The Adobe Web Platform team displays its ambition to create a so-called more expressive Web. For this, contributions are offered in areas such as layouts with CSS, typography, graphic design and animations.
Some projects undertaken are integrated into Adobe tools or lead to Open Source tools. They can also feed the discussion around Web standards to finally appear there, as well as integration in browsers.
Thanks to their openness, Adobe regularly contributes to the WebKit, Blink (fork of WebKit used in Chrome) or even Gecko (Firefox) rendering engines. In a blog post, Microsoft explains that Adobe " improved the web platform in other browsers but could not make the same improvements to the Microsoft platform. "
With Project Spartan, which embodies the successor of Internet Explorer in Windows 10, the opening time has come and the contributions of the Adobe Web Platform team can be integrated. A change that occurred a few months ago and whose first effects took shape in the latest technical preview of Windows 10 (build 10041).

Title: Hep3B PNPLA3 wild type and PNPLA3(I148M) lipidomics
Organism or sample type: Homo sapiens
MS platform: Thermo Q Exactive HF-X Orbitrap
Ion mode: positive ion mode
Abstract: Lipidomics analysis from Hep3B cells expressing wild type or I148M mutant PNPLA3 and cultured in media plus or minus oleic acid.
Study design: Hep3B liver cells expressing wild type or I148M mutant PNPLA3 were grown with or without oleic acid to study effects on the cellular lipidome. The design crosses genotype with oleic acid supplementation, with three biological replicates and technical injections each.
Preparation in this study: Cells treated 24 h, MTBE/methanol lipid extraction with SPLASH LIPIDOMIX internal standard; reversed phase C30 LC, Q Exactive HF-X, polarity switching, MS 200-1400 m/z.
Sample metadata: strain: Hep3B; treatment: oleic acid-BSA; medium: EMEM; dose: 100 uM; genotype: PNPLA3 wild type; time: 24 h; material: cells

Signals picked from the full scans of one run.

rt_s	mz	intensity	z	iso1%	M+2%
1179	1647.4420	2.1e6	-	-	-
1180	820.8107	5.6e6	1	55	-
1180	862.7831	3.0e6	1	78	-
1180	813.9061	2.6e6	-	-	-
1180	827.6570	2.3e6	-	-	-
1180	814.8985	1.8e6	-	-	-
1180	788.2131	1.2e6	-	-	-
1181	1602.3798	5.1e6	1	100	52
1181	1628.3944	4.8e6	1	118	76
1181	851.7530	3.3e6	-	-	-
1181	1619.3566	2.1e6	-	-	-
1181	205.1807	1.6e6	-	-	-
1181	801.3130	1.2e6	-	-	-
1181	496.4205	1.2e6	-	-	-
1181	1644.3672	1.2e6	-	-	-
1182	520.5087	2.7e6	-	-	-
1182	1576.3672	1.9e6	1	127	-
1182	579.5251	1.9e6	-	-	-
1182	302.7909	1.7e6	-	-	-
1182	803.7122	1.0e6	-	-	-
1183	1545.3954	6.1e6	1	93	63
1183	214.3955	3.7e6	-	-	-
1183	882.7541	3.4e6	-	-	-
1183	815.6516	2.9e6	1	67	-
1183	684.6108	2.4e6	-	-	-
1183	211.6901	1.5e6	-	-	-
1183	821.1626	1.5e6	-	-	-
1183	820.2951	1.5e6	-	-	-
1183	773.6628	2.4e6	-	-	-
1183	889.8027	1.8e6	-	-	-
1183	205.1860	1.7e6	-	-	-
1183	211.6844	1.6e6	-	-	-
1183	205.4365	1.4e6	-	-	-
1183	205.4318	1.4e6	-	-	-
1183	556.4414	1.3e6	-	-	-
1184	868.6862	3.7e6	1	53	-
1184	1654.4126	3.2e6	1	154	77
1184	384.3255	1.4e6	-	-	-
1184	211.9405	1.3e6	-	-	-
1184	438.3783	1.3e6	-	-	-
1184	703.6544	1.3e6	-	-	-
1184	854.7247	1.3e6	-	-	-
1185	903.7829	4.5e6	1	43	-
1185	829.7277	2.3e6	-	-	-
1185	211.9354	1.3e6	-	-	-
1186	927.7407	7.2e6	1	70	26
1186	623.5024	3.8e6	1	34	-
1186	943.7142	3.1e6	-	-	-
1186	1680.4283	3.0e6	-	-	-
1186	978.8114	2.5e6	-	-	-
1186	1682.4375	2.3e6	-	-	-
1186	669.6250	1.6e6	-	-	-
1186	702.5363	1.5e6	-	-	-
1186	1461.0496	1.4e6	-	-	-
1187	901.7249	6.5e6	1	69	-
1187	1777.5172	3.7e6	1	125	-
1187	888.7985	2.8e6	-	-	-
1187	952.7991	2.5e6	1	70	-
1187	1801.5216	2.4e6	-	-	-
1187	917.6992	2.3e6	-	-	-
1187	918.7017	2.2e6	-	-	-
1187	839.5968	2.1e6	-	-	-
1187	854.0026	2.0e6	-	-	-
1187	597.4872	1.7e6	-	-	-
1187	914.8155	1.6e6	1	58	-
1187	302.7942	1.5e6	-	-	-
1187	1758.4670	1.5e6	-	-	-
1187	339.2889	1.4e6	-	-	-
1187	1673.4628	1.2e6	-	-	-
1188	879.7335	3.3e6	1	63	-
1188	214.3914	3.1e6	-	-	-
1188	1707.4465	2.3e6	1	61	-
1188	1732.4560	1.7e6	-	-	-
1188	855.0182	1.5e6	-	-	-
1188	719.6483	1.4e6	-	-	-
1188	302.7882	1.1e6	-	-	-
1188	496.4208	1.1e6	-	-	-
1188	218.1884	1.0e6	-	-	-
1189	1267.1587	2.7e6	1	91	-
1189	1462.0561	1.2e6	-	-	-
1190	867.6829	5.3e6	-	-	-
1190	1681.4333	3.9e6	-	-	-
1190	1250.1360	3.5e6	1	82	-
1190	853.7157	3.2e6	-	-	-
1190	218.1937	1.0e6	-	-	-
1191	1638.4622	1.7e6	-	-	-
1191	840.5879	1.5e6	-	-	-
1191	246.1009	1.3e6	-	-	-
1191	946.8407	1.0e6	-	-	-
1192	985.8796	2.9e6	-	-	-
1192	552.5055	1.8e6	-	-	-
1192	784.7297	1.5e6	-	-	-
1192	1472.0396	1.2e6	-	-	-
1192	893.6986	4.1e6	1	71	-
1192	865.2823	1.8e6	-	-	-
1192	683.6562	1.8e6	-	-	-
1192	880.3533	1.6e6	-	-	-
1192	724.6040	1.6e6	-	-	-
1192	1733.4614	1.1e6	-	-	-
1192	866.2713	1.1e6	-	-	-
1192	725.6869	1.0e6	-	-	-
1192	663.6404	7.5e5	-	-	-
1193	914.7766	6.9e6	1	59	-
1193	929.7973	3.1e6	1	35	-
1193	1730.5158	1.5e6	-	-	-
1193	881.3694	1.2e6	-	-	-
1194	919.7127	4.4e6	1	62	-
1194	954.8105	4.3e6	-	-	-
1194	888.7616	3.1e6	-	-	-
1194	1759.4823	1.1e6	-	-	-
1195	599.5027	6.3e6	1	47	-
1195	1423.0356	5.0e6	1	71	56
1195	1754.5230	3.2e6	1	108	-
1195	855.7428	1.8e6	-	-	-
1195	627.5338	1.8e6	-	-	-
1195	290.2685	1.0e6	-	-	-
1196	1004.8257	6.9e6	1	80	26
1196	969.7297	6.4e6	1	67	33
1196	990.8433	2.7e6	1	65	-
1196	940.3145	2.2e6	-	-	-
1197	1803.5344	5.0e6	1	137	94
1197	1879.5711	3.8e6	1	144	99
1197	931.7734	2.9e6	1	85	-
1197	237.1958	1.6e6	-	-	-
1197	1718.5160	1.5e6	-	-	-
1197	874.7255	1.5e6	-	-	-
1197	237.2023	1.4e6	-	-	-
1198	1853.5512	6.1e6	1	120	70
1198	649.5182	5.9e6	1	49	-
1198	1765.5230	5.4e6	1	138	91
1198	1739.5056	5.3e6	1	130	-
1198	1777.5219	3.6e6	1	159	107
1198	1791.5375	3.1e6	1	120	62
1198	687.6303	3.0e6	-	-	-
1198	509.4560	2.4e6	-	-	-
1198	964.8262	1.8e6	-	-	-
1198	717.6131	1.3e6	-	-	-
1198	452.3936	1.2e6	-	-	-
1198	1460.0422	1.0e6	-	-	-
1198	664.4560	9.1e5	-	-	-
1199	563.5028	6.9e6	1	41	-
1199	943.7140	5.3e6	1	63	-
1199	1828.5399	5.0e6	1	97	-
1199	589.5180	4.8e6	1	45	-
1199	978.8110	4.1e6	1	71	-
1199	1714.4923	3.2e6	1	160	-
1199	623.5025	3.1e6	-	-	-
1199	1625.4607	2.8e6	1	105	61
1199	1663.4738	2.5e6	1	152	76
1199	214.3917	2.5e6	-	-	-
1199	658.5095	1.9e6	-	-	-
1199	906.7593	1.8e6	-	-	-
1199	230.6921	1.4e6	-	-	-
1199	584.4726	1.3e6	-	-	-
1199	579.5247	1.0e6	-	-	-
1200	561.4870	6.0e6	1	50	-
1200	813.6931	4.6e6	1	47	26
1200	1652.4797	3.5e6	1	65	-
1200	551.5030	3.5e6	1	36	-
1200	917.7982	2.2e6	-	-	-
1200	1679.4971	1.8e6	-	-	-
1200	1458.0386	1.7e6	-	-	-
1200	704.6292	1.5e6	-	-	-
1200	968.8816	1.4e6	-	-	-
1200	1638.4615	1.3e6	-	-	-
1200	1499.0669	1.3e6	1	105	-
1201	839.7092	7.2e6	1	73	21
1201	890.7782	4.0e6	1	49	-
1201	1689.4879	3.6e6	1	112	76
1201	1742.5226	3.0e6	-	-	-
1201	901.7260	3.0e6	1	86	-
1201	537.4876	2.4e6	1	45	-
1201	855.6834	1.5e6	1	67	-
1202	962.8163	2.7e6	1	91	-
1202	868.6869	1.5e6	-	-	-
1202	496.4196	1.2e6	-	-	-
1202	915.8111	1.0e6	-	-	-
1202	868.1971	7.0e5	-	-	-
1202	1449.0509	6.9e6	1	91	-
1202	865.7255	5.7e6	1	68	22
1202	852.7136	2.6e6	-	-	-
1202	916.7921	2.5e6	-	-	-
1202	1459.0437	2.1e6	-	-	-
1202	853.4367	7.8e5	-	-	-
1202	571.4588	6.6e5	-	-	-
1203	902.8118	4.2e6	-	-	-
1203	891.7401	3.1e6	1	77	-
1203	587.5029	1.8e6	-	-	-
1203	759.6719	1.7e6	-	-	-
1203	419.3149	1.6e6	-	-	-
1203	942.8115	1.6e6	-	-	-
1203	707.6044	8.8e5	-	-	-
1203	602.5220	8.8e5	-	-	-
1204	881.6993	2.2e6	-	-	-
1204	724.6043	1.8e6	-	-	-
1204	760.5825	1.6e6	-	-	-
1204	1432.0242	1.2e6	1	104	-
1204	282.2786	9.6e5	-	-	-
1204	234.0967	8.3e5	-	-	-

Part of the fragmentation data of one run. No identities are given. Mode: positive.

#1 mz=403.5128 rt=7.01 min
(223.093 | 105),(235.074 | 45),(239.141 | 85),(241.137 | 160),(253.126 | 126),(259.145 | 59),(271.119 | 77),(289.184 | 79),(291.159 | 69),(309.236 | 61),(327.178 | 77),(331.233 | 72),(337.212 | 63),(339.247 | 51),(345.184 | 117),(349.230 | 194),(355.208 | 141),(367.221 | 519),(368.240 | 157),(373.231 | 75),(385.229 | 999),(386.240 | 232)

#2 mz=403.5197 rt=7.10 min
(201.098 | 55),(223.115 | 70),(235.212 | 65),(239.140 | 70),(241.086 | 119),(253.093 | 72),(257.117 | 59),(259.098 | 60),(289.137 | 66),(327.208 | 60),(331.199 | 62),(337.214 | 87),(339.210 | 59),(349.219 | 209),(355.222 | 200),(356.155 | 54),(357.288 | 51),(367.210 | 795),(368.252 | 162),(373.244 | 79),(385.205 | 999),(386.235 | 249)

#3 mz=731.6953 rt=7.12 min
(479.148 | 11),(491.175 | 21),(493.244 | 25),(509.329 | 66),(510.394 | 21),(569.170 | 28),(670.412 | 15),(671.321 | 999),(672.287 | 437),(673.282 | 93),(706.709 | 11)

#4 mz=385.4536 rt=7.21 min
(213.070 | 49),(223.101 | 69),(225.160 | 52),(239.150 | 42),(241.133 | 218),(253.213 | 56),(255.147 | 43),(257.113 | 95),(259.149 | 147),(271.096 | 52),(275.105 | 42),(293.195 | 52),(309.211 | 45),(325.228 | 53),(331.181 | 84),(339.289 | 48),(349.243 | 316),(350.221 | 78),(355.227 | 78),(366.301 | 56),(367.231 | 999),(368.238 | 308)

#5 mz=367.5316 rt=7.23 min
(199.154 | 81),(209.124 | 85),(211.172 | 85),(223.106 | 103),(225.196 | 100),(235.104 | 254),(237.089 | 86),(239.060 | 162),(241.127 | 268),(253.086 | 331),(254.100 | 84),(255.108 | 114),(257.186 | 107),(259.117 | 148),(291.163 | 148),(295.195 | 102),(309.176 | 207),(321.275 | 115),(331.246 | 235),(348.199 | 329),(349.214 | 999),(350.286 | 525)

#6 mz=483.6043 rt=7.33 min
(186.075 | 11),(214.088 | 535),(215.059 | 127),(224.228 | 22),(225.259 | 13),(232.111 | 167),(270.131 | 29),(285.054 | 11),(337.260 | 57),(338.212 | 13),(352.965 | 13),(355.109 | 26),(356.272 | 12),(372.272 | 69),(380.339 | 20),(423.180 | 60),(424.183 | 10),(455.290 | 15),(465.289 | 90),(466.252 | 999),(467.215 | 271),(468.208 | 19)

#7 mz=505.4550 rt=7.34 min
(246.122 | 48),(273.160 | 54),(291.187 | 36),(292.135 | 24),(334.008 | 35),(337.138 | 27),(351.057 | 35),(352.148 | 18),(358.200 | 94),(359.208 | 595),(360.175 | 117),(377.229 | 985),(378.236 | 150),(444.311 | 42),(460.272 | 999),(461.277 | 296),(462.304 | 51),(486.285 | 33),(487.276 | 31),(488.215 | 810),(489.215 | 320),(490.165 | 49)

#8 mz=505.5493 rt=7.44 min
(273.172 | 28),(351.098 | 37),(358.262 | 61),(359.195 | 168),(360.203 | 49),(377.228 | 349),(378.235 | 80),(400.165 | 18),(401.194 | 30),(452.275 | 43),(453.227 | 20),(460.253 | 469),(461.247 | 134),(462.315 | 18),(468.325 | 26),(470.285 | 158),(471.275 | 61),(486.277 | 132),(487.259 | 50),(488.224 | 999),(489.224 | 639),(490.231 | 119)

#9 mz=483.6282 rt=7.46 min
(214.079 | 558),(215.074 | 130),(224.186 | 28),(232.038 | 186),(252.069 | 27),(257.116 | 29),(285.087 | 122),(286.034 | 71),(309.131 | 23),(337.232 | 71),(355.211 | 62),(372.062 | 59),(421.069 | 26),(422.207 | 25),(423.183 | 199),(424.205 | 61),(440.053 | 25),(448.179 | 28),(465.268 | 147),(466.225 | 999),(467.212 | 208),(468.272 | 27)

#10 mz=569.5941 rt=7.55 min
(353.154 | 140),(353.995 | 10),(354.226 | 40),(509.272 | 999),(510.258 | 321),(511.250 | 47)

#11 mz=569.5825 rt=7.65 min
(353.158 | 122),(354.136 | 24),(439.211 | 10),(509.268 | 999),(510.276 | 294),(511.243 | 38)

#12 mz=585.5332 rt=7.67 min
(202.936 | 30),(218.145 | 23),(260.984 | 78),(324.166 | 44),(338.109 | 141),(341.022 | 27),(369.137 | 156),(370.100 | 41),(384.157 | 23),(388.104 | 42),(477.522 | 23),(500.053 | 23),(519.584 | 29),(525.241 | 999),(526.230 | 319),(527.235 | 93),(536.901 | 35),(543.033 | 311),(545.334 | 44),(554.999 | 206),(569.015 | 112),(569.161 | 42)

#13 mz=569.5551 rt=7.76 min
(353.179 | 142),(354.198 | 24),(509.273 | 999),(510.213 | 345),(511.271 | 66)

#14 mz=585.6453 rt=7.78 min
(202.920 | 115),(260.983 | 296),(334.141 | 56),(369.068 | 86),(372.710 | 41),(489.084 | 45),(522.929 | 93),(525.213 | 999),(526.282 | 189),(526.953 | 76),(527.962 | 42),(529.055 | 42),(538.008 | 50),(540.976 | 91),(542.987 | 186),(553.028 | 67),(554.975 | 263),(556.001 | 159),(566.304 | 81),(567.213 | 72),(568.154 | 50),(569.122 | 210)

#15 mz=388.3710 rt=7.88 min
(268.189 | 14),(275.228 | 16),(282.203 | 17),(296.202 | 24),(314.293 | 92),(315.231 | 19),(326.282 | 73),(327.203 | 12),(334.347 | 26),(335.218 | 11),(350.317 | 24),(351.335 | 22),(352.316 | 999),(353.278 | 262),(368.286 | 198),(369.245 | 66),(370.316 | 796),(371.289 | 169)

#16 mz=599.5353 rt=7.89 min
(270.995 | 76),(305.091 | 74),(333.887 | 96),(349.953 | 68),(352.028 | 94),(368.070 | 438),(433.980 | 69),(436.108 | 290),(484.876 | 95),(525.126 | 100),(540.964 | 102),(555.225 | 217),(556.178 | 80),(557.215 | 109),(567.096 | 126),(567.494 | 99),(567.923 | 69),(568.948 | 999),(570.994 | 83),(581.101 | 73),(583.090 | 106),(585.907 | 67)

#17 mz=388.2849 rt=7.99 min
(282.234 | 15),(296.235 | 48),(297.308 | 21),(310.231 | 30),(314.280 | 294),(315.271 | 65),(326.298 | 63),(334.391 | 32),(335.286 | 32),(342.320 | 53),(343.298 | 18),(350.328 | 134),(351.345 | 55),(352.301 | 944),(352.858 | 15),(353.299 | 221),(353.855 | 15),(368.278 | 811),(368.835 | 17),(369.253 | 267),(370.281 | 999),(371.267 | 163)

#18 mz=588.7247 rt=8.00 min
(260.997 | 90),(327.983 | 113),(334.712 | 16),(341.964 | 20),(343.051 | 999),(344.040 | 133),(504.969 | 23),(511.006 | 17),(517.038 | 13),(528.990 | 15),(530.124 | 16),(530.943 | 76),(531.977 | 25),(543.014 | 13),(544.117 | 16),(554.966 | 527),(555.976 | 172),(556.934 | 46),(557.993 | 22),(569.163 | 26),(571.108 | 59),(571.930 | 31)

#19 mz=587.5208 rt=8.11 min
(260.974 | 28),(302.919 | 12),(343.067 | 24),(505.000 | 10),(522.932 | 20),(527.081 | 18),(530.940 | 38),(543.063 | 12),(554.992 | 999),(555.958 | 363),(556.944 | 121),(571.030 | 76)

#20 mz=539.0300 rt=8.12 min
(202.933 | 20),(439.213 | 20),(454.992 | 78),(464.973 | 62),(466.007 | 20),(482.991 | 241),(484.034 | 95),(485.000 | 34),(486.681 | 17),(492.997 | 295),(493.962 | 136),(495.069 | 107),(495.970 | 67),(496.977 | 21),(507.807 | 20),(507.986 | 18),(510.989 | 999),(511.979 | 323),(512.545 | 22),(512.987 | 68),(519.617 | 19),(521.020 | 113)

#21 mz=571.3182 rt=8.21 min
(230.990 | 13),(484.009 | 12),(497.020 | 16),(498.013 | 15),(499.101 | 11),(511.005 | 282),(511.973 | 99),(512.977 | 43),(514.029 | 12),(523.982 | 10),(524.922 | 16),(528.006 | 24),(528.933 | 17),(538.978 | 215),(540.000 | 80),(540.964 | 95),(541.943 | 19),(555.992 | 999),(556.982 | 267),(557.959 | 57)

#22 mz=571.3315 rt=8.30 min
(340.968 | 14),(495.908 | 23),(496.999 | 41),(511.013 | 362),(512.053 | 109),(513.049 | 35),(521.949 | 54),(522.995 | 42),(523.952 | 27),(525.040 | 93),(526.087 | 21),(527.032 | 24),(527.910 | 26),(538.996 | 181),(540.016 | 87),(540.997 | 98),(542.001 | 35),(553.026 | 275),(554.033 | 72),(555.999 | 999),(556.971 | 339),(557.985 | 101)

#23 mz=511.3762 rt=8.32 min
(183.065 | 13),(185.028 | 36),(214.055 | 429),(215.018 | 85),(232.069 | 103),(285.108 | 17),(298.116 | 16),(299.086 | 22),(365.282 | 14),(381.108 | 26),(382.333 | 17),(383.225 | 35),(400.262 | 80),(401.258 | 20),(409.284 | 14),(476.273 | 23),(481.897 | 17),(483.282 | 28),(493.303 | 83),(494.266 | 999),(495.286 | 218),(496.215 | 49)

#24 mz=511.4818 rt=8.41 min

If Project Spartan itself is not yet available, its advances can be found in Internet Explorer 11, some of which can be tested via about: flags in the address bar in order to activate the new EdgeHTML rendering engine. It is notably a question of functionalities for CSS gradients with fine control for developers, support for new blending modes for image elements:
Adobe's contribution to Project Spartan is just one example here and more are to come. " In a spirit of openness, we have made internal changes to allow other major web entities to contribute to the growth of our platform "This will not go as far as an Open Source model but all the same …